Florida Bulldog

Ex-U.S. Rep. Deutsch stirs the pot in Hollywood; New school plans upset neighbors

By William Gjebre, 

Ex-Congressman Peter Deutsch
Ex-Congressman Peter Deutsch

Five weeks after receiving approval for a middle-senior high school in Hollywood, Ben Gamla charter school officials are exploring “substantive” changes to the project, sparking renewed controversy.

Officials for area civic and residential groups who oppose the project say they are stunned that the school wants to add another floor so soon after the city Planning and Development Board ‘s Dec. 19 approval of a zoning exception allowing a two-story, 34,000 square foot facility for 600 students on Van Buren Street near City Hall.

The proposed changes, opponents say, demonstrate that Ben Gamla officials are not satisfied with the recent agreement and now want a bigger impact in the area. They want city officials to hold the school to the recently approved agreement.

“I can’t believe that in a little over a month he’s back,” said Nancy Fowler, secretary for the North Central Hollywood Civic Association, referring to school founder and former U.S. Representative Peter Deutsch.

“He’s got chutzpah,” Fowler said. “Now he’s come back to take green space on the roof to make a third story. Once you build it can be converted later.”

“If they enclose the third floor they can redo it [later] for classes,” added Shirley Stealey, secretary-treasurer for the Highland Gardens Civic Association. “We are concerned and upset.”

City Commissioner Peter Hernandez, who represents the area and opposed the project, said, “I’m not surprised; they want more.”

Hernandez and unhappy neighborhood groups fought the project saying, among other things, that traffic is already congested in the area due to the existing Ben Gamla K-8 school, across from the proposed new school.

Word of the possible change in plans spread after a Jan. 28 meeting between Deutsch and his lawyer, former Hollywood City Attorney Alan Koslow, with city planning officials.

City spokeswoman Raelin Storey said Ben Gamla officials had asked for the meeting to discuss the project.

The Ben Gamla middle-high school project as approved with green space on the roof. New plans would replace the green space
The Ben Gamla middle-high school project as approved with green space on the roof. New plans would replace the green space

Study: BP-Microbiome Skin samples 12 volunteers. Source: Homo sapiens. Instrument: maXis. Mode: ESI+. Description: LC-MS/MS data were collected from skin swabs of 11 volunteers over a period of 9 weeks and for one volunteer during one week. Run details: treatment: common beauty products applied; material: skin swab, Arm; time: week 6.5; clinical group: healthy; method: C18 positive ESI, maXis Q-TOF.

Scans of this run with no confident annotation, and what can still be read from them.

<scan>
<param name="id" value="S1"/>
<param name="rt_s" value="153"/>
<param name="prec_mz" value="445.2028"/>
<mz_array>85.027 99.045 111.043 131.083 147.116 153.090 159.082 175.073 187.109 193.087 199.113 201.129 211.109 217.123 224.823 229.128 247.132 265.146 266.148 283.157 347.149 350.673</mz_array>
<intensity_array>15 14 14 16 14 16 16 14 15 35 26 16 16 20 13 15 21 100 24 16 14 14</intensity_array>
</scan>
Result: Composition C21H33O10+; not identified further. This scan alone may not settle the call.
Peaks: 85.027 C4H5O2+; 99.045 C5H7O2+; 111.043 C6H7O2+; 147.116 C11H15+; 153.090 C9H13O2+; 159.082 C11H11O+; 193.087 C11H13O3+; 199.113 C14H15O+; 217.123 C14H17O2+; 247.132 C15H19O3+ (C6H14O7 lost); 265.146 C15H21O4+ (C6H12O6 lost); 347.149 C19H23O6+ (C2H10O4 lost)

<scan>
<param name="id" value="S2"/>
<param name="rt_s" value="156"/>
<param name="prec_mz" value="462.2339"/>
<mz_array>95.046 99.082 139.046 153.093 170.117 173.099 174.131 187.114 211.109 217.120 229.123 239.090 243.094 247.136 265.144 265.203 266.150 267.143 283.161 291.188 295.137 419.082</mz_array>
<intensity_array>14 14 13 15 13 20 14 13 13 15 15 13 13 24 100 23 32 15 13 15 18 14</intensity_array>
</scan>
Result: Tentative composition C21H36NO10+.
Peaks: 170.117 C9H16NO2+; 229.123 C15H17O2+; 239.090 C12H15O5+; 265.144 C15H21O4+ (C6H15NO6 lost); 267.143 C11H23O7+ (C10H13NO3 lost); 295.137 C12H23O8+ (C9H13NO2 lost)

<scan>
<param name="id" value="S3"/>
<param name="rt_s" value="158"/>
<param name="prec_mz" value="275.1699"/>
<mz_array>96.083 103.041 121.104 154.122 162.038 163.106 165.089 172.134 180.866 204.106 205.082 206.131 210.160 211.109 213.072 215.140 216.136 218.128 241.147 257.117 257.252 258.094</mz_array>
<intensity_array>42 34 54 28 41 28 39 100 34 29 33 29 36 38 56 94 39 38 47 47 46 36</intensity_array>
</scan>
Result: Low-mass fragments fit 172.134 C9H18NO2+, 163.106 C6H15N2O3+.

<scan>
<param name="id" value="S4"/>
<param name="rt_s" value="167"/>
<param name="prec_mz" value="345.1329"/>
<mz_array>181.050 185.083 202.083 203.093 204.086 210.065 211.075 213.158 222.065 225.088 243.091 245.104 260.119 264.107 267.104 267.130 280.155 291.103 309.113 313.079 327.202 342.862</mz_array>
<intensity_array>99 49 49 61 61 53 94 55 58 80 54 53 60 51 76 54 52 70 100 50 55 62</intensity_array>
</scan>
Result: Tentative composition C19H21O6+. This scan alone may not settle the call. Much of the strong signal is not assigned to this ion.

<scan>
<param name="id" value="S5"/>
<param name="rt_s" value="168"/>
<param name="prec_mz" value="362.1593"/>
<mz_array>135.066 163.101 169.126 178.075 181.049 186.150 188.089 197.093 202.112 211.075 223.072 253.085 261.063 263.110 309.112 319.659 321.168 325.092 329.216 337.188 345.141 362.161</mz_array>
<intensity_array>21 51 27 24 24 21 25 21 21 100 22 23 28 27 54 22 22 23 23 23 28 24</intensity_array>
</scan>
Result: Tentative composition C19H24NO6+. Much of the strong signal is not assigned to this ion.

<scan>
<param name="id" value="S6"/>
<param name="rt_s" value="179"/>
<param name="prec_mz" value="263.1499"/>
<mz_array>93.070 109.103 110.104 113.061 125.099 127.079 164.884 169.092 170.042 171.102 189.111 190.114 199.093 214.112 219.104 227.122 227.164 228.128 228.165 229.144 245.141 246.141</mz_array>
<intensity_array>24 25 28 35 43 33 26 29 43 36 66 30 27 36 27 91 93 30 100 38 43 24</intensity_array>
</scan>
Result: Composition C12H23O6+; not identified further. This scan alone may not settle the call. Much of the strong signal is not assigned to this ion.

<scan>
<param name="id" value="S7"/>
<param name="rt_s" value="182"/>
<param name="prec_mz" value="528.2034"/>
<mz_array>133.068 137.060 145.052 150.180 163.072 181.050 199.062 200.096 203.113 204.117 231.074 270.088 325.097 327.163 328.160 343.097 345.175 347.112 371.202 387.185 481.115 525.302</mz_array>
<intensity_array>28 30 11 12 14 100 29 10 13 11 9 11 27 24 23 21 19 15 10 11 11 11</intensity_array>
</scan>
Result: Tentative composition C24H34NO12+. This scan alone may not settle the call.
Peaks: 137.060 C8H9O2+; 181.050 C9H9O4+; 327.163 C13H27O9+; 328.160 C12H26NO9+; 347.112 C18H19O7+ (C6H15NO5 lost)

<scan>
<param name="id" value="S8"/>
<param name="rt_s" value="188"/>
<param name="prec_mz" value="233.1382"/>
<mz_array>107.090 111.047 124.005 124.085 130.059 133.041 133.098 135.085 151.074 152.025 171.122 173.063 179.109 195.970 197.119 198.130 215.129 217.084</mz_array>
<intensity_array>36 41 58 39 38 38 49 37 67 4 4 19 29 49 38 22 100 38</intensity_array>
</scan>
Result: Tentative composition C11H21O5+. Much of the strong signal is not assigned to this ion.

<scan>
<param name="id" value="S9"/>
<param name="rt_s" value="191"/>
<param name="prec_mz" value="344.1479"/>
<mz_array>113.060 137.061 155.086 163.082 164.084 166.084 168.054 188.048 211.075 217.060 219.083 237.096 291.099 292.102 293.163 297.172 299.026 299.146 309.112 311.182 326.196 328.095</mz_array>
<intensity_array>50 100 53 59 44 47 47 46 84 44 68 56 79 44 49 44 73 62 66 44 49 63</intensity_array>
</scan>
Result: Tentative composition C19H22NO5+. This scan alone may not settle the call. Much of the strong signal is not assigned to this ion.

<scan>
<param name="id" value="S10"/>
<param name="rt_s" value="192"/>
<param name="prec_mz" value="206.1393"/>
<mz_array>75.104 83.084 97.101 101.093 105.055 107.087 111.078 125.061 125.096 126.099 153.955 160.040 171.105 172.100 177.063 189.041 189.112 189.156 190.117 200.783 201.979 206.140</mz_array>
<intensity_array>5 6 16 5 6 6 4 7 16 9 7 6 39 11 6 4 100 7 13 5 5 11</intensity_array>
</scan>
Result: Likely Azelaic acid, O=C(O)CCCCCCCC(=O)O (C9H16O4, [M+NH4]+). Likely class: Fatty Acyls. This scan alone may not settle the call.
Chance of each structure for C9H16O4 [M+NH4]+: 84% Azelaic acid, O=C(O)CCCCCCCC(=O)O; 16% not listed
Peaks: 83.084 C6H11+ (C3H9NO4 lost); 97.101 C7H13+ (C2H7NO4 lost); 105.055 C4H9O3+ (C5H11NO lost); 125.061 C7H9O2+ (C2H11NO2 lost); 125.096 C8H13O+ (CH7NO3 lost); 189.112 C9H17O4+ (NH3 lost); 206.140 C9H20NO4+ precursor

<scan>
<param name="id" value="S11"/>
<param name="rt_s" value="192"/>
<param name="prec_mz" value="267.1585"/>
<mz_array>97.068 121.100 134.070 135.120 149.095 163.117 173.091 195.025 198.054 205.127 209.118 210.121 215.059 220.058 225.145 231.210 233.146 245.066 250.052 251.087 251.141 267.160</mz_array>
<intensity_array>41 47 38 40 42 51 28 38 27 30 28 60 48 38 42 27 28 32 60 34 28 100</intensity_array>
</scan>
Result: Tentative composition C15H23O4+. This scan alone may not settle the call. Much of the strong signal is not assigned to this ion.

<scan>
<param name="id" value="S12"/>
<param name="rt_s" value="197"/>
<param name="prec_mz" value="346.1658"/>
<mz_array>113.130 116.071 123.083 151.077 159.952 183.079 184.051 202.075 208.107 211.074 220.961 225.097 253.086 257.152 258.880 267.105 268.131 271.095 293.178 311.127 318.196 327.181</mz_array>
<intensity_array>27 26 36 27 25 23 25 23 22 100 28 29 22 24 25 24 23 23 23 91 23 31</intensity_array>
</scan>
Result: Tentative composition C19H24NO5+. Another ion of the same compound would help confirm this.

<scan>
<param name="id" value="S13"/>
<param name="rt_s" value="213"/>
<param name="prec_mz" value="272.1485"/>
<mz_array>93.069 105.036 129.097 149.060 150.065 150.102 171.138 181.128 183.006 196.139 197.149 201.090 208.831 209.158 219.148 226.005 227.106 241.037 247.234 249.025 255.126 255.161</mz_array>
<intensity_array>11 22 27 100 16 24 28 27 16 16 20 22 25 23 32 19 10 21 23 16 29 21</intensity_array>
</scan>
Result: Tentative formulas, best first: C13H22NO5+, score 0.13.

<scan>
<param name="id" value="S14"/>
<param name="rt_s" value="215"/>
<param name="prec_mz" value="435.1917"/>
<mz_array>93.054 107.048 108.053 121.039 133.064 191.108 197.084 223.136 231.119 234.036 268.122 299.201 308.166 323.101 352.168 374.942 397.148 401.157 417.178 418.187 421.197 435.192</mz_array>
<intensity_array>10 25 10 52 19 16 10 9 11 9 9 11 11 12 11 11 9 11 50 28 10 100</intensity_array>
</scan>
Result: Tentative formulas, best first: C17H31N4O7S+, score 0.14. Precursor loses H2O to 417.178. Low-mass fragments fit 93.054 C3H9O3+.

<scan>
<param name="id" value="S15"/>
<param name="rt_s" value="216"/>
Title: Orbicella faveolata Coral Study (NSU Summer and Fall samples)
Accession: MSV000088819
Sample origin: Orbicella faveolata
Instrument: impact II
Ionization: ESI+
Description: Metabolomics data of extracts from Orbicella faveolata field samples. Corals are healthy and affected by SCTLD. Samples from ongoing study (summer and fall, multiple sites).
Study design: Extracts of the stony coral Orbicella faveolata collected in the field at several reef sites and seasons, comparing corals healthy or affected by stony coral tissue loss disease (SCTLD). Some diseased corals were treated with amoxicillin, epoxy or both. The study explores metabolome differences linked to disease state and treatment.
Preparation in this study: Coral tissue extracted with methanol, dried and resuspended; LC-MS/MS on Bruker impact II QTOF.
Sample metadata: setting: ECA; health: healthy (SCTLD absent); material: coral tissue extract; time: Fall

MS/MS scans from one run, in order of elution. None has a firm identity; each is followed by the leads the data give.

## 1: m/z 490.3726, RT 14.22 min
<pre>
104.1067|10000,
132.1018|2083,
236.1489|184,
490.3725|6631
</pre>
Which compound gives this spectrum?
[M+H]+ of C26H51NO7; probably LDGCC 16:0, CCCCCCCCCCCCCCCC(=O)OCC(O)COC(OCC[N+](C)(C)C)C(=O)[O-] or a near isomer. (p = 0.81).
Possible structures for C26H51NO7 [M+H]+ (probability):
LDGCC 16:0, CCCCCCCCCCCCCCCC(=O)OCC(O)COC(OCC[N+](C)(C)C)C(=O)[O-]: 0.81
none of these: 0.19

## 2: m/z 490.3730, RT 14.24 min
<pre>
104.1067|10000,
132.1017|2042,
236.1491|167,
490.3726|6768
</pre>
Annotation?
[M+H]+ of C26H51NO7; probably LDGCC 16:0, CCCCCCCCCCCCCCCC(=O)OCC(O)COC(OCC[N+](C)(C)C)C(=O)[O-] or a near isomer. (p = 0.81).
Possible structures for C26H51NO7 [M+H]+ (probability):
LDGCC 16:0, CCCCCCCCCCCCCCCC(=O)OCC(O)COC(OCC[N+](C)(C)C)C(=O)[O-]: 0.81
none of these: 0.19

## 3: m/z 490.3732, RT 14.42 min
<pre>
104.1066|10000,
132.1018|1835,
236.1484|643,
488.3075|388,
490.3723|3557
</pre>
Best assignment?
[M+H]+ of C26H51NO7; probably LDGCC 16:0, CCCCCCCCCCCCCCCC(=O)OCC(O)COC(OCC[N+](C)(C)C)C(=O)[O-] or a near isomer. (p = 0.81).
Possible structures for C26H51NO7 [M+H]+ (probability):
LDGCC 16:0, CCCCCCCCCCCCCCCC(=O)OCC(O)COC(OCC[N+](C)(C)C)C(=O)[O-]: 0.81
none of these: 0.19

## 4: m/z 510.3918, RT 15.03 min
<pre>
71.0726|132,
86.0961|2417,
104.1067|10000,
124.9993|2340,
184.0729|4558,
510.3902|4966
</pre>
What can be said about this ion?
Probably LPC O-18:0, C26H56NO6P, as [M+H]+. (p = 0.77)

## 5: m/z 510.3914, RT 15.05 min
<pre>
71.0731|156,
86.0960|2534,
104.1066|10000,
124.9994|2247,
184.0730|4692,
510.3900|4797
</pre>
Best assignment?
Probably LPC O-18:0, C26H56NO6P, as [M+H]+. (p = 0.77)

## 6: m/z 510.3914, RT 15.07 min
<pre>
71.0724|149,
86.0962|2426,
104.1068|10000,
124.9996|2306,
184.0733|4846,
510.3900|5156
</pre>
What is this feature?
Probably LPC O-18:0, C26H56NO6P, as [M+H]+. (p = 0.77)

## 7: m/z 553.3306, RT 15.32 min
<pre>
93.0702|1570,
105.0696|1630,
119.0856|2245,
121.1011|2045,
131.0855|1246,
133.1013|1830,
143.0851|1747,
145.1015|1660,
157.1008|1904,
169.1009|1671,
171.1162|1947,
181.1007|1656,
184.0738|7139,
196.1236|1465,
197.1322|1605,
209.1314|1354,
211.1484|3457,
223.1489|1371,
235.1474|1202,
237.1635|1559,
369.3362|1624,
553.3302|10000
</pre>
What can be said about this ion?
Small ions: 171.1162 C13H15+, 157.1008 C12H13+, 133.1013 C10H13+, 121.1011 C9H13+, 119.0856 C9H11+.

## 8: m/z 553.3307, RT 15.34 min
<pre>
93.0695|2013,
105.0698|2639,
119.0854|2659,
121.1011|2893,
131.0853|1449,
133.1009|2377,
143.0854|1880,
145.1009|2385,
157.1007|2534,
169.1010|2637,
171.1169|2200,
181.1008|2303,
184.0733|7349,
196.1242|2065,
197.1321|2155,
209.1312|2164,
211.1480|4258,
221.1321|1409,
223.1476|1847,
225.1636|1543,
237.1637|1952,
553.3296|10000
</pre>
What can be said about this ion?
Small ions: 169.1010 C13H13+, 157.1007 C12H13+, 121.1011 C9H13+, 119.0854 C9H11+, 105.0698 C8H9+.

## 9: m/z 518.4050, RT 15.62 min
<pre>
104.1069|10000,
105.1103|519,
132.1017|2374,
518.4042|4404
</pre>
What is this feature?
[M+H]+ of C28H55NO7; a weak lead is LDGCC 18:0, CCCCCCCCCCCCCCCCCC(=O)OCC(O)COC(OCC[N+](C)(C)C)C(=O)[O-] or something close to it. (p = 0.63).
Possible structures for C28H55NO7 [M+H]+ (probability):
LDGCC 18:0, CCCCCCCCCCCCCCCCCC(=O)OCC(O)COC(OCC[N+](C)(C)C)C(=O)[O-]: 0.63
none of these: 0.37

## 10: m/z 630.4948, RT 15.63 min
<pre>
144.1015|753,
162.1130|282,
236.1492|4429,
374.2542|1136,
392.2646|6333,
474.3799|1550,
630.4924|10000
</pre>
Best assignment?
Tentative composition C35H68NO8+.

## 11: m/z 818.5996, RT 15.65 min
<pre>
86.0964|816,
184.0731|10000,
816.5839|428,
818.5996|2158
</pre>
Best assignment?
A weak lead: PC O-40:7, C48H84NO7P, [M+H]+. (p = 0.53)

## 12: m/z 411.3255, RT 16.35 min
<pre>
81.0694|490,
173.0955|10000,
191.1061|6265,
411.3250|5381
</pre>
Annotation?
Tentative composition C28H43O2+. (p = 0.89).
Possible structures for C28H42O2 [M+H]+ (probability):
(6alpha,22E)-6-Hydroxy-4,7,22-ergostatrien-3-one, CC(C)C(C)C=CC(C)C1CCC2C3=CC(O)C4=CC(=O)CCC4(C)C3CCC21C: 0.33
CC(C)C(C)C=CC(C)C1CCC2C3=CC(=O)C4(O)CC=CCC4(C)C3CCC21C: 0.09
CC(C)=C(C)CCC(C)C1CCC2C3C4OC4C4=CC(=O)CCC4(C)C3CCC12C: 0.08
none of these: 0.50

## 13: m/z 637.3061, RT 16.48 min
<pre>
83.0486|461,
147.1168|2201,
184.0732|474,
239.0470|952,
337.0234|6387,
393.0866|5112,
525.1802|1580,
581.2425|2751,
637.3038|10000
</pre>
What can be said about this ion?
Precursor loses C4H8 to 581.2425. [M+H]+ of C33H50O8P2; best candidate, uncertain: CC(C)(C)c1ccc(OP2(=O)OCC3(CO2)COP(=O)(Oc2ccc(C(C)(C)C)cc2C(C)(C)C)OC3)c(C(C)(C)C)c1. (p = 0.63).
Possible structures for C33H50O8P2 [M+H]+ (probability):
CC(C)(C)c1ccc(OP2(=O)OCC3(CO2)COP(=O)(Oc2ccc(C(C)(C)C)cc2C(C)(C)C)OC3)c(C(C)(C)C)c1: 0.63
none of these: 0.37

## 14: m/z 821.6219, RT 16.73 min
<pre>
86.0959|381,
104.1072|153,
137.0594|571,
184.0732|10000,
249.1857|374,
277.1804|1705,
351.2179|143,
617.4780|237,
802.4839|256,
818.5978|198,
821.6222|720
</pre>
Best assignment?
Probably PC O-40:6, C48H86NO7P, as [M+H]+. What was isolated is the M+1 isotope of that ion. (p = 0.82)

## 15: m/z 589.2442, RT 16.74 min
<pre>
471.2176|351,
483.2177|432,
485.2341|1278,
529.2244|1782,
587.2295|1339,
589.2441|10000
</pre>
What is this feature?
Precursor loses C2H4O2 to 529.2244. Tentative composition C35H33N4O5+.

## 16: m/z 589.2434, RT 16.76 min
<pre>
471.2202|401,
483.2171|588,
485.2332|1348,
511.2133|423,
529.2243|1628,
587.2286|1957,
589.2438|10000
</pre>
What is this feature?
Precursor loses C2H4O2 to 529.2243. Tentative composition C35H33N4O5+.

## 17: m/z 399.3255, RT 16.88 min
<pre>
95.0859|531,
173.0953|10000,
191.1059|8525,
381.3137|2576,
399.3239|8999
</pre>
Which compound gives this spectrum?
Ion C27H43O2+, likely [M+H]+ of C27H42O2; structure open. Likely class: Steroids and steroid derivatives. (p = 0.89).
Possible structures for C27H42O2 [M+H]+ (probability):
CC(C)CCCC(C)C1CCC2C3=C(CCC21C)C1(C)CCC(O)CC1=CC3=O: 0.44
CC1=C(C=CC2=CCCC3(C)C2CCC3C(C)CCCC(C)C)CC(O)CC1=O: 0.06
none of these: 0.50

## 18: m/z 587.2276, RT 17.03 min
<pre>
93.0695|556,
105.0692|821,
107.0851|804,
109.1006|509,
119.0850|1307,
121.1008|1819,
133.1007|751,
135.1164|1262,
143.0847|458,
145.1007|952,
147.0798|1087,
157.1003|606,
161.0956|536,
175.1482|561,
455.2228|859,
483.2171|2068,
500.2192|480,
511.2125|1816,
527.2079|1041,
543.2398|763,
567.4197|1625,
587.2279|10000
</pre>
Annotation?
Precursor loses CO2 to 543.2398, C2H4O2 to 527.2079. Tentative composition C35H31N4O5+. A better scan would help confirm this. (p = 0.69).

“We didn’t expect these types of changes,” she said.

Deutsch and Koslow informed the city the school was exploring enclosing the third floor rooftop – designed previously as green space — for gymnasium complex, and proposed to use a lot to the south of the building site for additional parking.

These are “substantive changes” that would require additional approval by the planning board, Storey said. The board’s previous approval included 29 conditions, most dealing with traffic, the school agreed to implement in order to gain the zoning exception.

Ben Gamla did not present a formal application regarding the changes, but the day after the meeting conceptual renderings for the third floor enclosure – a main gymnasium, a second smaller gym, a weightlifting area, and locker rooms – were delivered to the city, Storey said.

The top floor addition would be approximately 15,000 square feet, bringing the size of the entire structure to around 49,000 square feet. That’s about the same size of Ben Gamla’s initial plan for a school to accommodate 1,050 students.

City planning director Jaye Epstein did not return a call seeking comment.

Deutsch, an expatriate now living in Israel, and Koslow did not respond to requests for comment. City Manager Cathy Swanson-Rivenbark also did not return calls for comment.

Residents were critical of the city amid the renewed flap about the project, which is a partnership between Ben Gamla and the Doral Academy, a Miami-Dade based charter school in Doral.

Fowler, of the North Central Hollywood Civic Association, called the city’s planning and development process “favorable to development.”

Helen Chervin, of United Neighbors Civic Association of South Hollywood, said the city’s interests in a project of this magnitude and controversy should not be represented principally by the planning department.

“ The city manager (Swanson-Rivenbark) should be handling this,” said Chervin, who predicted Ben Gamla will likely get “what it wants.”

Hollywood’s planning process for approving zoning exceptions does not directly involve city commissioners. For example, Ben Gamla’s exception was approved by the planning board on Dec. 19, but wasn’t reviewed later by the city commission because only one commissioner, Hernandez, sought a review. Three commissioners must request a review.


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